The American Civil War began on April 12, 1861, when the South Carolina militia forces fired upon the Federally-owned Fort Sumter located in the Charleston harbor. This was the culmination of rising tensions between southern states and their desire to maintain legal slavery and the northern states desire for abolitionism. Southern states began seceding from the United States after Abraham Lincoln's election to the office of United States President forming their own country of the Confederate States of America.
Once the war began, the Confederate States of America begun mustering local divisions, commanded by General Robert E. Lee of Virginia, to fight against the United States (Union) troops. These battles would occur across the country until Robert E. Lee's surrender at Appomattox Court House on April 9, 1865, officially bringing an end to the American Civil War. By the end of 1865, the entire Confederate States of America government was dismantled and all confederate troops surrendered.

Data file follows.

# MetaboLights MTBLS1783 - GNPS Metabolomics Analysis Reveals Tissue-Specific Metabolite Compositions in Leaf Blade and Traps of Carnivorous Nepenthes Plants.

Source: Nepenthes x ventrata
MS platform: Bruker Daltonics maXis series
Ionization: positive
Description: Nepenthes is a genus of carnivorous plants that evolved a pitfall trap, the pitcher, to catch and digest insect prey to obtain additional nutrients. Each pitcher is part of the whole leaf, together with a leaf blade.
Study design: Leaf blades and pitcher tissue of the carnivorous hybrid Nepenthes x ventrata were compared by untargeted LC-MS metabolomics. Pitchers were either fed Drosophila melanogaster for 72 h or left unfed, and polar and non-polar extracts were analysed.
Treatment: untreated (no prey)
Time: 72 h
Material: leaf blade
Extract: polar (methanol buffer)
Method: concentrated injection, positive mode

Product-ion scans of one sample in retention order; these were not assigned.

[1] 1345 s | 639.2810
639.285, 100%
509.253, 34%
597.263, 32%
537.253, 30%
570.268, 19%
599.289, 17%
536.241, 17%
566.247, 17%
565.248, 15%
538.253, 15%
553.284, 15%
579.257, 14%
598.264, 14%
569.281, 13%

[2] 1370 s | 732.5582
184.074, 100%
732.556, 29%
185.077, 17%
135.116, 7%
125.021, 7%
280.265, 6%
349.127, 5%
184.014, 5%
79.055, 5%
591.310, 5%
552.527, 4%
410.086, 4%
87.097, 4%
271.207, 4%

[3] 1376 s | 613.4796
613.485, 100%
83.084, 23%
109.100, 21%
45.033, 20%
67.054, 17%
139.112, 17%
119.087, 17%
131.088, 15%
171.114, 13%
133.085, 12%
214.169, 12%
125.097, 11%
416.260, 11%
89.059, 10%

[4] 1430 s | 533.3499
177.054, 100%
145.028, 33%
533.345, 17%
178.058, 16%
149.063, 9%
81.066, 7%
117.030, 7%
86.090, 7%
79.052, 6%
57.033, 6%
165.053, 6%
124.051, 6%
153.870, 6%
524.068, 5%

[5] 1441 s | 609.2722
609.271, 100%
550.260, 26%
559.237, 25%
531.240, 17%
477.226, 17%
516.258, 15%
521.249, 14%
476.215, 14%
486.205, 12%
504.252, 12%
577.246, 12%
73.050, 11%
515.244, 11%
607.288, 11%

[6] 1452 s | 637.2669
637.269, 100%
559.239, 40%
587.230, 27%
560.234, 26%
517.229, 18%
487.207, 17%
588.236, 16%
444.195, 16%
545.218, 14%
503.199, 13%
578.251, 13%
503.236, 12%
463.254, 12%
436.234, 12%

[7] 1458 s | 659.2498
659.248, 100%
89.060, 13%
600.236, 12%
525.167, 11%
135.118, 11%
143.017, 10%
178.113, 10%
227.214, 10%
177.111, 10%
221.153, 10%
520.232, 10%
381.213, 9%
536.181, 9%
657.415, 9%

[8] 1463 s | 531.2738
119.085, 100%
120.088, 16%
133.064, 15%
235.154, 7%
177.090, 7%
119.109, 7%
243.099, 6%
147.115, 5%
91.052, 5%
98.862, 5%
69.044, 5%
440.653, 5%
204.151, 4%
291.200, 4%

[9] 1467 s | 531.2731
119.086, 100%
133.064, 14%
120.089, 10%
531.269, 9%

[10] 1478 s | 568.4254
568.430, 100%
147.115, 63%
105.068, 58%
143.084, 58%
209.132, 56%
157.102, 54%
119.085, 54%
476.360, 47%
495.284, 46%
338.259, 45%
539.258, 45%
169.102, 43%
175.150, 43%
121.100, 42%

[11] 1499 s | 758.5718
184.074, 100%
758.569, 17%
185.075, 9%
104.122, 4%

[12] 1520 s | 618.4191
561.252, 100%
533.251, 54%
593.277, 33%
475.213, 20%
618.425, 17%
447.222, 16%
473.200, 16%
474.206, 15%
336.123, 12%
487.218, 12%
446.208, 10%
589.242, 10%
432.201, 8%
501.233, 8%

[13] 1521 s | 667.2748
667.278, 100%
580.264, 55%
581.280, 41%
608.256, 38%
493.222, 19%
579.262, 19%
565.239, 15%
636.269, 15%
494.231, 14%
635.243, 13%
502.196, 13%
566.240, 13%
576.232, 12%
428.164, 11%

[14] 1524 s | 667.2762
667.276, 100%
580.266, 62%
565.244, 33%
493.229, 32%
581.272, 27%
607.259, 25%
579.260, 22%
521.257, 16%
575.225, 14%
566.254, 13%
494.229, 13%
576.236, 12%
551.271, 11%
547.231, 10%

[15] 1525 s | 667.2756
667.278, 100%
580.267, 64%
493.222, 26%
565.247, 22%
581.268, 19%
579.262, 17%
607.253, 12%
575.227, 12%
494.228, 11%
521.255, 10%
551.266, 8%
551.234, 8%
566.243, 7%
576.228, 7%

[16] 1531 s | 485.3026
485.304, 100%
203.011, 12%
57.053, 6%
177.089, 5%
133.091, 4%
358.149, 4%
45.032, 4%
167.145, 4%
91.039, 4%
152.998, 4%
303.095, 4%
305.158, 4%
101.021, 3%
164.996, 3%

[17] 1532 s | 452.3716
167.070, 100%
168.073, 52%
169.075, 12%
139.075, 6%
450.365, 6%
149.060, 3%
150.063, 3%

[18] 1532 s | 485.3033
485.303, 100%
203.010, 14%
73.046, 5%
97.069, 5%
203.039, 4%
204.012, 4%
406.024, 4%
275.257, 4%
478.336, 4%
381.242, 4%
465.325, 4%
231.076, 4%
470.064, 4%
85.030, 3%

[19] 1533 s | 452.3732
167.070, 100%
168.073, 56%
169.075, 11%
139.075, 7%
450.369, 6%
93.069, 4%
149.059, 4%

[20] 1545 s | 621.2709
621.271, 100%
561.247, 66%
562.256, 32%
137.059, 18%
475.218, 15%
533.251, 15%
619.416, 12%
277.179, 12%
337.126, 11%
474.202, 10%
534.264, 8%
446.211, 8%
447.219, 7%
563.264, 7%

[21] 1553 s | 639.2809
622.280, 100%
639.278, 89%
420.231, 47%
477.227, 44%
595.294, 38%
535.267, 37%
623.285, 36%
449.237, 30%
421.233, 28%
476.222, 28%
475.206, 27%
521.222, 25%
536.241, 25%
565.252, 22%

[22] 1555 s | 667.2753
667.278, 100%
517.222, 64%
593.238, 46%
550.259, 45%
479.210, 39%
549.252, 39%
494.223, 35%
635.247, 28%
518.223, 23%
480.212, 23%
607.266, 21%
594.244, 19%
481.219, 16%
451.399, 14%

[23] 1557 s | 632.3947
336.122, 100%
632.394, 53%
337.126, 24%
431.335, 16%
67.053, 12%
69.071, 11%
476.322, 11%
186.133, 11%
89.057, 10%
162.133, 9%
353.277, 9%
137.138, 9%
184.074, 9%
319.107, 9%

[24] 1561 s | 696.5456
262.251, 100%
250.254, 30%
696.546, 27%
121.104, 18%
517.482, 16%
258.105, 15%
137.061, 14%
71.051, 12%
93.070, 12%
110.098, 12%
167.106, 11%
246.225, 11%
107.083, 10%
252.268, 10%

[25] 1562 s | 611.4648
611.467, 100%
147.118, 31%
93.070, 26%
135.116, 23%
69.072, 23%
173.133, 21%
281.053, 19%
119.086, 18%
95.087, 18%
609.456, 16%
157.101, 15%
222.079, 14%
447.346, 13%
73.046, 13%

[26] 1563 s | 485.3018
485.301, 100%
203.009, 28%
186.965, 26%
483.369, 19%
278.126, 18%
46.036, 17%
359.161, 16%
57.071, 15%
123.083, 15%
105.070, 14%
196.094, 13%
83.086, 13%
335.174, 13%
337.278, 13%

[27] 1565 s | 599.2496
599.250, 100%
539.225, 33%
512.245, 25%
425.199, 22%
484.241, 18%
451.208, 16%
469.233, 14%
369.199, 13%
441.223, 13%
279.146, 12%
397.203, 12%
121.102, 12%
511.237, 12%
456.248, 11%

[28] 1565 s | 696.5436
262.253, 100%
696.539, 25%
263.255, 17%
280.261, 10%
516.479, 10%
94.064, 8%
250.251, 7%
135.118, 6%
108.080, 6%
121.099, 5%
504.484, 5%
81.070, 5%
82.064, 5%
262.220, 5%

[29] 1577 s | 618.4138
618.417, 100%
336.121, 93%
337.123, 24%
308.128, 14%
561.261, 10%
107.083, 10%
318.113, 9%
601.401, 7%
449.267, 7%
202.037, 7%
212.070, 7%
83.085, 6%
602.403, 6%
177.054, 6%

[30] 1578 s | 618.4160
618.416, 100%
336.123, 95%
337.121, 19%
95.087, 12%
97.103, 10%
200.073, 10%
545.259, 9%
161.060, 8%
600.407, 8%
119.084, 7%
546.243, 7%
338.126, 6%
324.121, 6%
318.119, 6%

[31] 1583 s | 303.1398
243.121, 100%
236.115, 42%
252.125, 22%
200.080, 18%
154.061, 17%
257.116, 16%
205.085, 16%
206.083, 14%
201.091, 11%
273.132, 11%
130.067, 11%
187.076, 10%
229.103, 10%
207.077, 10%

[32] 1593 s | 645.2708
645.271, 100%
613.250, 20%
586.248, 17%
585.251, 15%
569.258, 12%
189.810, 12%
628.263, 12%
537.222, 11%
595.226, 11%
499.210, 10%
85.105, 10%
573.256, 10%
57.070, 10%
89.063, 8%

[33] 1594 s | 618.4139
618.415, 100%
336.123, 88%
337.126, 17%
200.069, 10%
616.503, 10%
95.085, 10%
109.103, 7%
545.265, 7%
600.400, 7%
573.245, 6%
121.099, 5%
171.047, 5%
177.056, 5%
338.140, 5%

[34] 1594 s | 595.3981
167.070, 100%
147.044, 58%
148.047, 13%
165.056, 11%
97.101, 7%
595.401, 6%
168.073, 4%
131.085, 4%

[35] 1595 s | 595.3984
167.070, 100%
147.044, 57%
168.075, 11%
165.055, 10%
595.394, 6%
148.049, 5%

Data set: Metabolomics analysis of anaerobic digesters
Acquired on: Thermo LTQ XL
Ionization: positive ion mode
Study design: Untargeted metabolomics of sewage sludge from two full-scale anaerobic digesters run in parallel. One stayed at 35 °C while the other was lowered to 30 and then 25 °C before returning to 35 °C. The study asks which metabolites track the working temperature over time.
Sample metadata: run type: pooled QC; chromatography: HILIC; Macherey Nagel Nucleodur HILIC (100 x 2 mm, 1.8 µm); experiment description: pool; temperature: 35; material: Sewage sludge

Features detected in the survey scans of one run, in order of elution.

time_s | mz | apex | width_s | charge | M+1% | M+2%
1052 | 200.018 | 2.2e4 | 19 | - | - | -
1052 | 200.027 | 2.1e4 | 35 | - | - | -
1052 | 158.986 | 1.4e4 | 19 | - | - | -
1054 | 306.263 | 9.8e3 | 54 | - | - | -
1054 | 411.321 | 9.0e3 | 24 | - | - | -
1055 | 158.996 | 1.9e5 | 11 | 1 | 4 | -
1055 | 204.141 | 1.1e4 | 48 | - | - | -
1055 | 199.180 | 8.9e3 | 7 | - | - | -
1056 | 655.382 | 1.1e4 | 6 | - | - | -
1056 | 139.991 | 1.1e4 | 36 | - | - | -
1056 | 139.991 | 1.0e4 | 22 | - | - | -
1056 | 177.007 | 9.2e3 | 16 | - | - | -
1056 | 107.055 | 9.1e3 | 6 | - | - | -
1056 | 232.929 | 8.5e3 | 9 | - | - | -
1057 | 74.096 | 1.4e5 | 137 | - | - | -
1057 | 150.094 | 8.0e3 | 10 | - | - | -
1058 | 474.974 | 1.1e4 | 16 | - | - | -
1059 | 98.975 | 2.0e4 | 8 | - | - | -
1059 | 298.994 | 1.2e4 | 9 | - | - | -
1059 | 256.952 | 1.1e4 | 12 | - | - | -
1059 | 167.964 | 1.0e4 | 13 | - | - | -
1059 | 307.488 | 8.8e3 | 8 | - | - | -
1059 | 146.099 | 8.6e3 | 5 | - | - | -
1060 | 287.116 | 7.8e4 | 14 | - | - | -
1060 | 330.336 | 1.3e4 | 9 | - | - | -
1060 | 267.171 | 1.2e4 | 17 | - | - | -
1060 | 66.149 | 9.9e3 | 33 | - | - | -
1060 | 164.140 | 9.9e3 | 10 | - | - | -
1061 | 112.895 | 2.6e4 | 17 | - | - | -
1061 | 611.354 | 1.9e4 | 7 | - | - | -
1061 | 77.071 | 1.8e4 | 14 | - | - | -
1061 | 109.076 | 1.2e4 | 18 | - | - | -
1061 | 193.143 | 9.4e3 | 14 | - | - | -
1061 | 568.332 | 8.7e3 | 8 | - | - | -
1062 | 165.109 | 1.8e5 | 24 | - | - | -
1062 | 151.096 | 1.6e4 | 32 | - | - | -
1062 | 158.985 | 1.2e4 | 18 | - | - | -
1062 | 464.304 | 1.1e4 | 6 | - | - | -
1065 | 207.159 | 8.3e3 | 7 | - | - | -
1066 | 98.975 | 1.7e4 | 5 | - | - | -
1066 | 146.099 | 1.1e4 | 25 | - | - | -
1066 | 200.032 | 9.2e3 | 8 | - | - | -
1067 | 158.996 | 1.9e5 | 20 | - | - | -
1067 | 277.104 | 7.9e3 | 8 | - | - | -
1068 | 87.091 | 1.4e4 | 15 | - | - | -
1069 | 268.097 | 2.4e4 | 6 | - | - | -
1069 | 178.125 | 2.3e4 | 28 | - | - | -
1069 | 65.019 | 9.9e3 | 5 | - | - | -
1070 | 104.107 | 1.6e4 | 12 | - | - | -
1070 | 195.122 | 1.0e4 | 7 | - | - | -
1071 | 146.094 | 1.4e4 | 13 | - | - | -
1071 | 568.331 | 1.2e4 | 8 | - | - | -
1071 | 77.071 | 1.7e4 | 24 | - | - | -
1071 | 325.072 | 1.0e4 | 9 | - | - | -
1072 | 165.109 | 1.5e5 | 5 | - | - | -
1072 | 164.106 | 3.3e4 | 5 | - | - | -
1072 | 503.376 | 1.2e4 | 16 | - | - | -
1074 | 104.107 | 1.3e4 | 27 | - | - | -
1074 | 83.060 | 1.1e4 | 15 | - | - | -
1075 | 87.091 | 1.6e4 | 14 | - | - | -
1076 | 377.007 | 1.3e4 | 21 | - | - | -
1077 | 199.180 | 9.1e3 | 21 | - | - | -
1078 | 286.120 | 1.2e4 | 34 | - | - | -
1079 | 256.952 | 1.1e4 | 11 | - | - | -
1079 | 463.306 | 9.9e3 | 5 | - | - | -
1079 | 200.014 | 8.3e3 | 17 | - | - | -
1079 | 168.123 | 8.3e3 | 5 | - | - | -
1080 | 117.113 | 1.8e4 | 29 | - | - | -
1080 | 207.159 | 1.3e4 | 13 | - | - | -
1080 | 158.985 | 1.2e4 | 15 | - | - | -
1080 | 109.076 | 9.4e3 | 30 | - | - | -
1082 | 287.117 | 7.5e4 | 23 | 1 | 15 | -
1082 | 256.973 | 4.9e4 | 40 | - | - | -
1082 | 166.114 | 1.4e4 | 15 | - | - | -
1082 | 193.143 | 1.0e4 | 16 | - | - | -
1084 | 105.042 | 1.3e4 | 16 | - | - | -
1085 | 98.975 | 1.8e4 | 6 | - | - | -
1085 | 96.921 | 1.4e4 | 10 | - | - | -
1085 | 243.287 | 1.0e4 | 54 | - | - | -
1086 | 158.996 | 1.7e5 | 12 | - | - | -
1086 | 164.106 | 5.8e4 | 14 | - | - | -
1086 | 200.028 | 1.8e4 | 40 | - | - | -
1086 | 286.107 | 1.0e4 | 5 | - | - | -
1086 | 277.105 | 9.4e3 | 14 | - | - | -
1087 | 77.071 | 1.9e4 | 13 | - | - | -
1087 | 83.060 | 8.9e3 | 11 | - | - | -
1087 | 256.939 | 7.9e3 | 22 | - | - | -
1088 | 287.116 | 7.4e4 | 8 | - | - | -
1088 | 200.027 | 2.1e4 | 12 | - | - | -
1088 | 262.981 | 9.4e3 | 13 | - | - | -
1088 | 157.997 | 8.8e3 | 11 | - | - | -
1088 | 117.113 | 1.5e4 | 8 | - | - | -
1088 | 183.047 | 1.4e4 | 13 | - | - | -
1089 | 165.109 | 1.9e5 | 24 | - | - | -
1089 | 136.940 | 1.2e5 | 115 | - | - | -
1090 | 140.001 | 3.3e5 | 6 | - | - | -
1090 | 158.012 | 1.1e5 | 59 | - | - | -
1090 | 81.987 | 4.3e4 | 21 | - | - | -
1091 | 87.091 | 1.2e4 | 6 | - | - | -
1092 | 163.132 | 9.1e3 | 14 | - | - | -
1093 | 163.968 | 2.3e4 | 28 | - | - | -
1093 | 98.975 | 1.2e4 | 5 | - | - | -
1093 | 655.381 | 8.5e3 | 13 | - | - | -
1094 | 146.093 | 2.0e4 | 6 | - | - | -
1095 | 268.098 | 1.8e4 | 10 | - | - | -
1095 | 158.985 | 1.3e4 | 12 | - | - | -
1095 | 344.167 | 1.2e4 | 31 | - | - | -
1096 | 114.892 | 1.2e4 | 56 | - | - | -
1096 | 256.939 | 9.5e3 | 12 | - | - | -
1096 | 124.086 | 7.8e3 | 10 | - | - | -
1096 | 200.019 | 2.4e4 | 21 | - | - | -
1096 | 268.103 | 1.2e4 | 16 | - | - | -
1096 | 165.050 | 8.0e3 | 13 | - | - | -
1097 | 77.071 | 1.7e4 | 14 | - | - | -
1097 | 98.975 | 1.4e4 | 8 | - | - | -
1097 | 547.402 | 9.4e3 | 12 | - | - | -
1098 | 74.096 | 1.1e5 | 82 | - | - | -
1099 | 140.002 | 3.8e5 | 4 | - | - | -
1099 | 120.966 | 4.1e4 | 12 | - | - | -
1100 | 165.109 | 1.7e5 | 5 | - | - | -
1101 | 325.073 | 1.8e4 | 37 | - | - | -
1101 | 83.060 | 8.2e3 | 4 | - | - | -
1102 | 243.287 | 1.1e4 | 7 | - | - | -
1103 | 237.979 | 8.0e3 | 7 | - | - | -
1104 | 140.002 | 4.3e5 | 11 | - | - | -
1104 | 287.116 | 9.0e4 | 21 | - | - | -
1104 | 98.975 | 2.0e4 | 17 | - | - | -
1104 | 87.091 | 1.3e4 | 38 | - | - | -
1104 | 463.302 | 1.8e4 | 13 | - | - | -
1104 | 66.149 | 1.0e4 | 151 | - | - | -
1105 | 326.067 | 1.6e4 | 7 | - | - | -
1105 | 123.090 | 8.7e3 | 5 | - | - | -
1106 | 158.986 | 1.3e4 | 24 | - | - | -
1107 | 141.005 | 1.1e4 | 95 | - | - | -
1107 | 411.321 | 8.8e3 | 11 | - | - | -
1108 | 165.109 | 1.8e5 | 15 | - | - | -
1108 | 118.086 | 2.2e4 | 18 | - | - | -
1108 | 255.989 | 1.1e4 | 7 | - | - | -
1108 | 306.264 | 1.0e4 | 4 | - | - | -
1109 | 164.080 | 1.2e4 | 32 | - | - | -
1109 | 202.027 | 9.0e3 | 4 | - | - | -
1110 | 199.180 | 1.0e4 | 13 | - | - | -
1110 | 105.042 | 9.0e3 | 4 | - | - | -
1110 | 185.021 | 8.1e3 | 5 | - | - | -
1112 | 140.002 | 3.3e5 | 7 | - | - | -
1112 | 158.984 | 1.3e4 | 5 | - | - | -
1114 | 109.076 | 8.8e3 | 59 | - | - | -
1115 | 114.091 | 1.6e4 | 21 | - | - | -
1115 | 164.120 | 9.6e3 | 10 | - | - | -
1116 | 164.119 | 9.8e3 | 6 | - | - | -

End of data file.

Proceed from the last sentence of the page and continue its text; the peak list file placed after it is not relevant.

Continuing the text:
Following the Confederate States of America's surrender, Federal troops begun occupation of the American South for the period of Reconstruction. These troops, and U.S. President Andrew Johnson, sought to bring states and civilians back into the United States following new constitutions outlawing slavery and oaths of allegiance to the United States. Reconstruction era officially ended in 1877 as part of a resolution to the disputed 1876 presidential election and removed the Federal troops from the two remaining occupied states, Louisiana and South Carolina.